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  3. Might as well get in some quality bloggin' time, wot? Especially here. Don't have the G.E. but can still do the ground level walk-about with the "maps" part. And could be a while, as the rain just won't let up~~OY!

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  4. I wonder if the MPs of those days were as upstanding as they are today?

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  5. I might just have to go take a google tour...hello the house...er...castle!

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  6. Hi Alan! Just dropping by to say "Hi". I like this postcard. Lovely castle.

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  7. a couple saturdays ago my daughter emma and i visited an antique store in nearby akron ohio, we must have spent at least an hour reading the postcards that they had for sale....thought of you and your marvelous postcard of the week series, the messages and handwriting are such trips!!

    love it 'postally used' - you have such a gift when it comes to weaving words!!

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  8. How nice to have Tut-tut's musical selection of the day playing in the background as I read this!

    Also interesting that I am currently reading Alison Weir's book about The Princes in the Tower. There's some Howards in there, you bet!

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  9. My Grandma was upstairs maid to Lady Elizabeth Howard but I think she was in Kent or something. Fascinating stuff, have you traced your own geneaology Alan, you seem the type that might get a load of satisfaction from tracing your family history ...I love all the stately homes in England, one of the things we miss here with such a young history . . well European but then wanjini handprints on caves just don't do it for me.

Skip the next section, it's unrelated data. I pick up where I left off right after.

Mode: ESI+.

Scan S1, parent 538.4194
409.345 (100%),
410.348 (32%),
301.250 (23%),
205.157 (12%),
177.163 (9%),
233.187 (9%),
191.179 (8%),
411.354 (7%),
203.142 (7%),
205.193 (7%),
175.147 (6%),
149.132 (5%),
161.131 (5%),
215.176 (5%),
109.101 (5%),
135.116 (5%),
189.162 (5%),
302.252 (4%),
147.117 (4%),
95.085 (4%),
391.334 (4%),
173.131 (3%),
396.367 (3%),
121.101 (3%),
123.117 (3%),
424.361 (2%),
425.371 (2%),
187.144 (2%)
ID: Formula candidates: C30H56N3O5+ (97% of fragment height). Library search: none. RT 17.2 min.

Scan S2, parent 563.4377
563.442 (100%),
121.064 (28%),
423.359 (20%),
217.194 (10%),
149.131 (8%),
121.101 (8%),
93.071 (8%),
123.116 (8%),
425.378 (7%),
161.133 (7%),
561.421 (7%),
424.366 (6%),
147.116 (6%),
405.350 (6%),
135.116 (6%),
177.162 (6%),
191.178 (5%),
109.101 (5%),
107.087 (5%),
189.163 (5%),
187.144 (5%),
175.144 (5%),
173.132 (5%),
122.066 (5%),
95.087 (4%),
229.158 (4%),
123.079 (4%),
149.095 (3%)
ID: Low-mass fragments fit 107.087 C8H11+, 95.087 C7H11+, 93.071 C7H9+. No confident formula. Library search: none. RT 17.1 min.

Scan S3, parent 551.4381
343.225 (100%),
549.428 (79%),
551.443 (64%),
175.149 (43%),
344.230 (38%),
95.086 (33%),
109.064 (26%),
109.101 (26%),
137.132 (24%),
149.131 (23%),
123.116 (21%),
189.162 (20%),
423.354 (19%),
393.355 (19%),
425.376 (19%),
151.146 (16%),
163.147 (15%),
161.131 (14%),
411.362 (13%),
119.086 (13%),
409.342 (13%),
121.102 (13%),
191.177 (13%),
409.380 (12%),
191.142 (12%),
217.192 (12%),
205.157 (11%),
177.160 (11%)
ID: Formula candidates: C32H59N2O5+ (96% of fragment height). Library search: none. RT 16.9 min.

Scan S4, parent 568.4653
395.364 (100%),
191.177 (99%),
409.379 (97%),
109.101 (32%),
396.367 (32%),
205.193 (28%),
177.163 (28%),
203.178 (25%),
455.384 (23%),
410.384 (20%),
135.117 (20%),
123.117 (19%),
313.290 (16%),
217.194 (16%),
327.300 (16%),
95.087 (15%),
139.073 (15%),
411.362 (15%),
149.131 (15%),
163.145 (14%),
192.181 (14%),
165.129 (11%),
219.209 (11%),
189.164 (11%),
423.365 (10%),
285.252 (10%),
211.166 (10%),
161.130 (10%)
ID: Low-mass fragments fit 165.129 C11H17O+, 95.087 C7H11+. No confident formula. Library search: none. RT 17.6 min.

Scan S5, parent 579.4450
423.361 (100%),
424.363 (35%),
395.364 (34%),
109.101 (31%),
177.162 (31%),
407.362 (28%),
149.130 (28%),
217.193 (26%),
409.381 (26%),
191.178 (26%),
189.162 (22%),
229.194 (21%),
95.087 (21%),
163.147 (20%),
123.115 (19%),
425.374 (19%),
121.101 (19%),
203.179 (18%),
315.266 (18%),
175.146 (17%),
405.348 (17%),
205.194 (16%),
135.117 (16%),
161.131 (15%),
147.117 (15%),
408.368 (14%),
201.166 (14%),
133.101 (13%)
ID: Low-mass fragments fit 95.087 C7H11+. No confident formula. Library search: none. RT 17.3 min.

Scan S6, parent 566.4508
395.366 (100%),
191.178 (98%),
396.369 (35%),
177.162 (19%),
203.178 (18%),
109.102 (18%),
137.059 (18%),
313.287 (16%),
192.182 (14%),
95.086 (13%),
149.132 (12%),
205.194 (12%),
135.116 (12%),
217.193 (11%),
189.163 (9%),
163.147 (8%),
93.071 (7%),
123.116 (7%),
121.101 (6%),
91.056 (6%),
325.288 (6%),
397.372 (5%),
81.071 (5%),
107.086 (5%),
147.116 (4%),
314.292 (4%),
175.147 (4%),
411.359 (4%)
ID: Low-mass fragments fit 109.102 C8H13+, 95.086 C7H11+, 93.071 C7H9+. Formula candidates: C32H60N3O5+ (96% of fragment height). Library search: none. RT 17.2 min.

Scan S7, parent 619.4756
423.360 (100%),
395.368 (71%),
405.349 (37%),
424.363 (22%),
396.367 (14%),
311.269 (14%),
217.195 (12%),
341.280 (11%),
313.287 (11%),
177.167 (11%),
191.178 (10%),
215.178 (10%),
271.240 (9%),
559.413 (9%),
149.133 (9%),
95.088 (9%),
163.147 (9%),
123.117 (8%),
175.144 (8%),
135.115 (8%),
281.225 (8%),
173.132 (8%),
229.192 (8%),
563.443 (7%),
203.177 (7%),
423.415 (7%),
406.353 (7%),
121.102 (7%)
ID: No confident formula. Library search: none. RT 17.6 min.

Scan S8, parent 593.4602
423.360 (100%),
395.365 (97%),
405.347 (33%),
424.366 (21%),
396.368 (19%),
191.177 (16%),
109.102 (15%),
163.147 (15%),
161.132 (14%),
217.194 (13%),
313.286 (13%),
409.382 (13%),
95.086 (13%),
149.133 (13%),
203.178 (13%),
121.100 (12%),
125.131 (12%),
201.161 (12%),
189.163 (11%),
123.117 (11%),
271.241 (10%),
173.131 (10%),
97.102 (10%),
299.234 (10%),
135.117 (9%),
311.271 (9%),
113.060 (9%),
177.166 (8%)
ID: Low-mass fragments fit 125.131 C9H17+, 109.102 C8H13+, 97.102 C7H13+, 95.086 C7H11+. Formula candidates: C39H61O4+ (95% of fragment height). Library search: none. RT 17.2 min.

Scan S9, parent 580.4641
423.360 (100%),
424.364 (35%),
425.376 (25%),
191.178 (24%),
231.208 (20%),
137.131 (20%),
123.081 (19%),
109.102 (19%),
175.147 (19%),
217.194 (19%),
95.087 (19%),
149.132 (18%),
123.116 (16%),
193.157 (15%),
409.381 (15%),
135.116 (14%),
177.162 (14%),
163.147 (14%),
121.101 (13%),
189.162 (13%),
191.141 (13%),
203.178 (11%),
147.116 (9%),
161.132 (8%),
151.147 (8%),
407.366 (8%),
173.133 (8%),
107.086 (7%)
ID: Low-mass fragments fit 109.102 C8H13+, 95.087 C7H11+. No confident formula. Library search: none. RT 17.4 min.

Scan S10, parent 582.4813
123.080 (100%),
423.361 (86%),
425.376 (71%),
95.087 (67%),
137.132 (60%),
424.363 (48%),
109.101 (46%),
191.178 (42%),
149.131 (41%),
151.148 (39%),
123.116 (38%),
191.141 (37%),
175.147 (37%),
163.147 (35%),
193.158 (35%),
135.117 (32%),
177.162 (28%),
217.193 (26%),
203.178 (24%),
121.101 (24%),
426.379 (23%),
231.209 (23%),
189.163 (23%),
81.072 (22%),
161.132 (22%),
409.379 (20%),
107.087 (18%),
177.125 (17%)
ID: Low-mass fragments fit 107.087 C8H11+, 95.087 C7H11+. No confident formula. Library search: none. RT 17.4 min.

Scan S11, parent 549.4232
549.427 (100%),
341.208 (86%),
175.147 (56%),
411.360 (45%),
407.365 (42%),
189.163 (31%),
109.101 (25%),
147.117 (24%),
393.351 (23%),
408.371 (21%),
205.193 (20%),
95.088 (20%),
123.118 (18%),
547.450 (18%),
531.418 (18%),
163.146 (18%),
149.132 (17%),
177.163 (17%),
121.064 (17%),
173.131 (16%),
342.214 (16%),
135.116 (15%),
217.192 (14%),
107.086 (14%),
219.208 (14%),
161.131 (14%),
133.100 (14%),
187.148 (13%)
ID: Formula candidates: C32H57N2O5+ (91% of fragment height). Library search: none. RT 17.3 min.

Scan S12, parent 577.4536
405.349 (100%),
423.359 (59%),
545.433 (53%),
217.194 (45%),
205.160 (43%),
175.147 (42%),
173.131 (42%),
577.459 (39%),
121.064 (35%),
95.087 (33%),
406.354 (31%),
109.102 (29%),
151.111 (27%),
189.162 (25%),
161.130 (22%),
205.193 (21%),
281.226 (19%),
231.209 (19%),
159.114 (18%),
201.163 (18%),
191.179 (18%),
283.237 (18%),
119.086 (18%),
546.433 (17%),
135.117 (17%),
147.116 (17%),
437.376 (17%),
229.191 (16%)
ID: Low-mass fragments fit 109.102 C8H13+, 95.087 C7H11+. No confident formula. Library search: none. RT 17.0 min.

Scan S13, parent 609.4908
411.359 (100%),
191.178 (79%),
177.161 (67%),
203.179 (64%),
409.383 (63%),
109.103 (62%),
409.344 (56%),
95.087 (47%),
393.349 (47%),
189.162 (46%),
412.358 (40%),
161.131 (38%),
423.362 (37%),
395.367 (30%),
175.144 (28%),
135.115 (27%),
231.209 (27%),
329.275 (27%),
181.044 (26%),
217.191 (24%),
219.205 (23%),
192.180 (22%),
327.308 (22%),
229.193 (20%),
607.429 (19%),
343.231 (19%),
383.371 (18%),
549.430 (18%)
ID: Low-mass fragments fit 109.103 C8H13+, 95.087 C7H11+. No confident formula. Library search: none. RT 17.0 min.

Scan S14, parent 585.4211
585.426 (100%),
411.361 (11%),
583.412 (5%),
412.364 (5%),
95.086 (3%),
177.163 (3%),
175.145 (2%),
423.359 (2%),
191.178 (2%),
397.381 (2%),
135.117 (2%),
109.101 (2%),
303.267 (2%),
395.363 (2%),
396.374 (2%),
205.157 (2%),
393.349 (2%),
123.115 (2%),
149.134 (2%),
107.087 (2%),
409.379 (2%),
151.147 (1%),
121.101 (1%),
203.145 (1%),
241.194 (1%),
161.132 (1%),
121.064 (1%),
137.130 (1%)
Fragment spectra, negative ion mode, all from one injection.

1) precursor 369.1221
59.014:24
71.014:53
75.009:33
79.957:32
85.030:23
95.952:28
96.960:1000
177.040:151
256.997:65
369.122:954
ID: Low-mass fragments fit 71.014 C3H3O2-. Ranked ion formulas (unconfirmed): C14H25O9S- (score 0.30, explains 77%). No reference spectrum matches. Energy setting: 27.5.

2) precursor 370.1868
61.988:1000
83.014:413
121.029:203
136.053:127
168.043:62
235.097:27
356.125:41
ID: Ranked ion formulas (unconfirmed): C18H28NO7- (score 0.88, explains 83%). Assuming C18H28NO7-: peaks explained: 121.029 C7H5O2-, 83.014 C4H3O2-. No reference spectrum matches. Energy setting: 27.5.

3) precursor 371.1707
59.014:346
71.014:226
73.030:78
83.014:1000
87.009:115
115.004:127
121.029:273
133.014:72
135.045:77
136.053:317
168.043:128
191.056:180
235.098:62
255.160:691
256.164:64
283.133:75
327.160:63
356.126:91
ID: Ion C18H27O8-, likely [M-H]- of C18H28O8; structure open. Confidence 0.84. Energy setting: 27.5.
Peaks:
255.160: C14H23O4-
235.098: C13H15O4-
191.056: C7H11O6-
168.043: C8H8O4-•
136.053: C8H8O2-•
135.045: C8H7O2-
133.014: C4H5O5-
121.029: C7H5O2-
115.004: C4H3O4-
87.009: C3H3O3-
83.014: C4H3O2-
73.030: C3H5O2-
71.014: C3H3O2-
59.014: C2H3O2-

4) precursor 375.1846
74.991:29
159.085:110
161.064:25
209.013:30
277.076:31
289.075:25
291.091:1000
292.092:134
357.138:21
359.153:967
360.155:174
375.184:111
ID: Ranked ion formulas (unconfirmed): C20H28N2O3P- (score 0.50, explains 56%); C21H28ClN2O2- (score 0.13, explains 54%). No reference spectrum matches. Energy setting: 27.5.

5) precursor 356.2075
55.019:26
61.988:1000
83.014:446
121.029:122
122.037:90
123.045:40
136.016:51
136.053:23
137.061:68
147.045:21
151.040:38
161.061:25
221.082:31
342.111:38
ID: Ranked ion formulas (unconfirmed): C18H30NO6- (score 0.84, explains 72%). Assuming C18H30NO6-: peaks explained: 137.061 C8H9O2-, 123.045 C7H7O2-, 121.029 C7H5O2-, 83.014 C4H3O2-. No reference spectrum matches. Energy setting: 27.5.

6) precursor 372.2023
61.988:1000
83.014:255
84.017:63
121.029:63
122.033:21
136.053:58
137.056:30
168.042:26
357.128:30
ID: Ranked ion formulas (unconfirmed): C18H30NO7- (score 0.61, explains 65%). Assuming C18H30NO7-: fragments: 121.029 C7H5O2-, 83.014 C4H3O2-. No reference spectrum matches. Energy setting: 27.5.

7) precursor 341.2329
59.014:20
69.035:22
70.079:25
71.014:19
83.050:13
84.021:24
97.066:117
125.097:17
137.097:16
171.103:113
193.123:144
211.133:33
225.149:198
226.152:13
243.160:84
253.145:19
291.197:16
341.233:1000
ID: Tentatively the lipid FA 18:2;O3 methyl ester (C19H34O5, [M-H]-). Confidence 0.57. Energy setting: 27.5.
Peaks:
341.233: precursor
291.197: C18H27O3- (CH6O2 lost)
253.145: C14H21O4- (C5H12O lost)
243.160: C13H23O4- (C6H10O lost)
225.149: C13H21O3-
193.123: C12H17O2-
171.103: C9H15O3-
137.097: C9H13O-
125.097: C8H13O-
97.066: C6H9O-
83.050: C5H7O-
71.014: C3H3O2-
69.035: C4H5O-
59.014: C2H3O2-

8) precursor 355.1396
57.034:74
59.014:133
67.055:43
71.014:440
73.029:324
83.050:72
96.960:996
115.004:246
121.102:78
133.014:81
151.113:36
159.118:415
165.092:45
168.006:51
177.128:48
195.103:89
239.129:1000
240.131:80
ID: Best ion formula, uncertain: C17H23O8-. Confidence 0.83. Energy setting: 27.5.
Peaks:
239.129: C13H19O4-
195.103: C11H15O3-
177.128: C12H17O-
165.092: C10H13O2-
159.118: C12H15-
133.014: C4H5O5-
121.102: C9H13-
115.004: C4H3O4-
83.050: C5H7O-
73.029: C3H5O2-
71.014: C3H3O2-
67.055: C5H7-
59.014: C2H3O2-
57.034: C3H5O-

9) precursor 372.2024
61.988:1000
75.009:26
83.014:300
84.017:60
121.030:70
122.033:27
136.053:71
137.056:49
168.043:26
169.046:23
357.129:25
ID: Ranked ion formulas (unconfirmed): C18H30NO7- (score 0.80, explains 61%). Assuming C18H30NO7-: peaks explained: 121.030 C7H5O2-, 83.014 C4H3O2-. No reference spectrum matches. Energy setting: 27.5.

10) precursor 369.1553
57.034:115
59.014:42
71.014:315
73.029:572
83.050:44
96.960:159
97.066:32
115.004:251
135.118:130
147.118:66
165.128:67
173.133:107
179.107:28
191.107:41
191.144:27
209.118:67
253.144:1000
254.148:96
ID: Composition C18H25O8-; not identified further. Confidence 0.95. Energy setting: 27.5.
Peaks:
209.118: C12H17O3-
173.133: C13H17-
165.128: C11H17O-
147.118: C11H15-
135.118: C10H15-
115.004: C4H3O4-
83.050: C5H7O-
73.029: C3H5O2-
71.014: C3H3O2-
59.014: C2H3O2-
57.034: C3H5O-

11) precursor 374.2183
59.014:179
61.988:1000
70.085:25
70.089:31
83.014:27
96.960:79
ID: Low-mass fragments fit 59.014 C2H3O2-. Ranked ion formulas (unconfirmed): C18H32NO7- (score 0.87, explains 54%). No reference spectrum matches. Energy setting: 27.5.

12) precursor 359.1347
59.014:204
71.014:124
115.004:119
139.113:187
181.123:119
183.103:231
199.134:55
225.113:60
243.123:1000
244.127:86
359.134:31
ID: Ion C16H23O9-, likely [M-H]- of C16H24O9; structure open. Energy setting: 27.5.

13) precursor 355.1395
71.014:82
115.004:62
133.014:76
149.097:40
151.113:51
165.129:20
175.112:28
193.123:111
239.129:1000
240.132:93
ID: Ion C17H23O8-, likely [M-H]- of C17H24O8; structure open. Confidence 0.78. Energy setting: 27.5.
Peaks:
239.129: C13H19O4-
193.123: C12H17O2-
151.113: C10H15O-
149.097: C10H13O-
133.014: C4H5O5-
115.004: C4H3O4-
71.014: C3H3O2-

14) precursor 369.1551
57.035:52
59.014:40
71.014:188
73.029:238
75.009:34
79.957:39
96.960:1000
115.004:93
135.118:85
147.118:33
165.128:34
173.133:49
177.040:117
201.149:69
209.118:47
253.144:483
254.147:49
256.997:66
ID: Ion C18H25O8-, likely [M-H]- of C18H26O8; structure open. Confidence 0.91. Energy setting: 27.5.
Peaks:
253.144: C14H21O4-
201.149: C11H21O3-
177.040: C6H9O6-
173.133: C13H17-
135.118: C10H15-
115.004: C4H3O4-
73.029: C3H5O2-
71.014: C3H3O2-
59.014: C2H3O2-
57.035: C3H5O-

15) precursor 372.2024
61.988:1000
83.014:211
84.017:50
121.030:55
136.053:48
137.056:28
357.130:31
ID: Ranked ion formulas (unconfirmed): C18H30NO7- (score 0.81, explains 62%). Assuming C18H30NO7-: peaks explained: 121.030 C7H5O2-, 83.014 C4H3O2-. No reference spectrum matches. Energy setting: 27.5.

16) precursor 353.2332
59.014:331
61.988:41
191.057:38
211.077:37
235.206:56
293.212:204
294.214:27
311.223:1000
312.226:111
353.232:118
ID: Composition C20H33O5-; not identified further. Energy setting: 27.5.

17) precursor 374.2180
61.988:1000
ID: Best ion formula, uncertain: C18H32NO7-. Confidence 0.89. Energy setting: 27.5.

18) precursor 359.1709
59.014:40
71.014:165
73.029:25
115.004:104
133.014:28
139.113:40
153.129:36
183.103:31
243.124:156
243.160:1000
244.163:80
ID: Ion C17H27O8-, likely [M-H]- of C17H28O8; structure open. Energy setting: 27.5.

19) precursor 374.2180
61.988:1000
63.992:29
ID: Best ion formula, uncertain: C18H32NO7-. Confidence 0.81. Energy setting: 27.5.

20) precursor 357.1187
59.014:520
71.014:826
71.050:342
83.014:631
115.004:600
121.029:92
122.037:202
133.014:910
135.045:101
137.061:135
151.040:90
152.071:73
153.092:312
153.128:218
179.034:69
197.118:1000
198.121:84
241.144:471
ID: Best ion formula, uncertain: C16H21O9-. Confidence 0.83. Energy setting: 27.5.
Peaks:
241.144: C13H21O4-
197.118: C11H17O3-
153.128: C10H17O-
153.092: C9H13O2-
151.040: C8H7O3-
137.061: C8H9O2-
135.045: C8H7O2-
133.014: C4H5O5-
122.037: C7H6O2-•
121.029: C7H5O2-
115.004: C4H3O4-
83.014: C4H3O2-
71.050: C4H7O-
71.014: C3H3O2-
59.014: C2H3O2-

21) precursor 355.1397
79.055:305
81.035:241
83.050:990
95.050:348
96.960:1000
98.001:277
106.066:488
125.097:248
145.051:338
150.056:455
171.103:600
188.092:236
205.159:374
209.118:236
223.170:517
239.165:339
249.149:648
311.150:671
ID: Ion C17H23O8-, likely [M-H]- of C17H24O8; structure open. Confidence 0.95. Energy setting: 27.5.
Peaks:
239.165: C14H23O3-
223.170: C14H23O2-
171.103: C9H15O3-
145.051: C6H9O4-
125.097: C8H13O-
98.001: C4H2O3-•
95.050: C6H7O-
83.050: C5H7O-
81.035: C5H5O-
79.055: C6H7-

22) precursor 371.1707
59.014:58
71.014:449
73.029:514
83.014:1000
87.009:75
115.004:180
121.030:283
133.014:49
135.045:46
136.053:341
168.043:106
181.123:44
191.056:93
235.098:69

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  10. Does this mean there is a Liberal hiding in every castle? -J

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  11. As you know- we Americans are obsessed with Castles- we do not have our own (Hearst Castle in California but it just isn't the same) so I love seeing your postcards...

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  12. Wonderful tale told from that postcard! Thanks.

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  13. Temperance Rooms in army barracks... !!! That One Really Caught On!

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  14. Alan,
    I love old castles and residences of celebrated people... as a little boy, I remember well the vaction trips we took as a family and stopping to see homes of yester years. This is a great post and makes me want to visit some old castles... I'm sure England would be such a great starting place... maybe someday!
    :) The Bach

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  15. I was going to say, I think i've seen that in movies before! Castles still hold such intrigue to us, don;t they?

    Wishing you a marvellous Easter weekend, Alan!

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  16. I like the new layout of your blog (especially the bosxd items in the right sidebar) and your tagline. Very clear and crisp!
    Evelyn in Montreal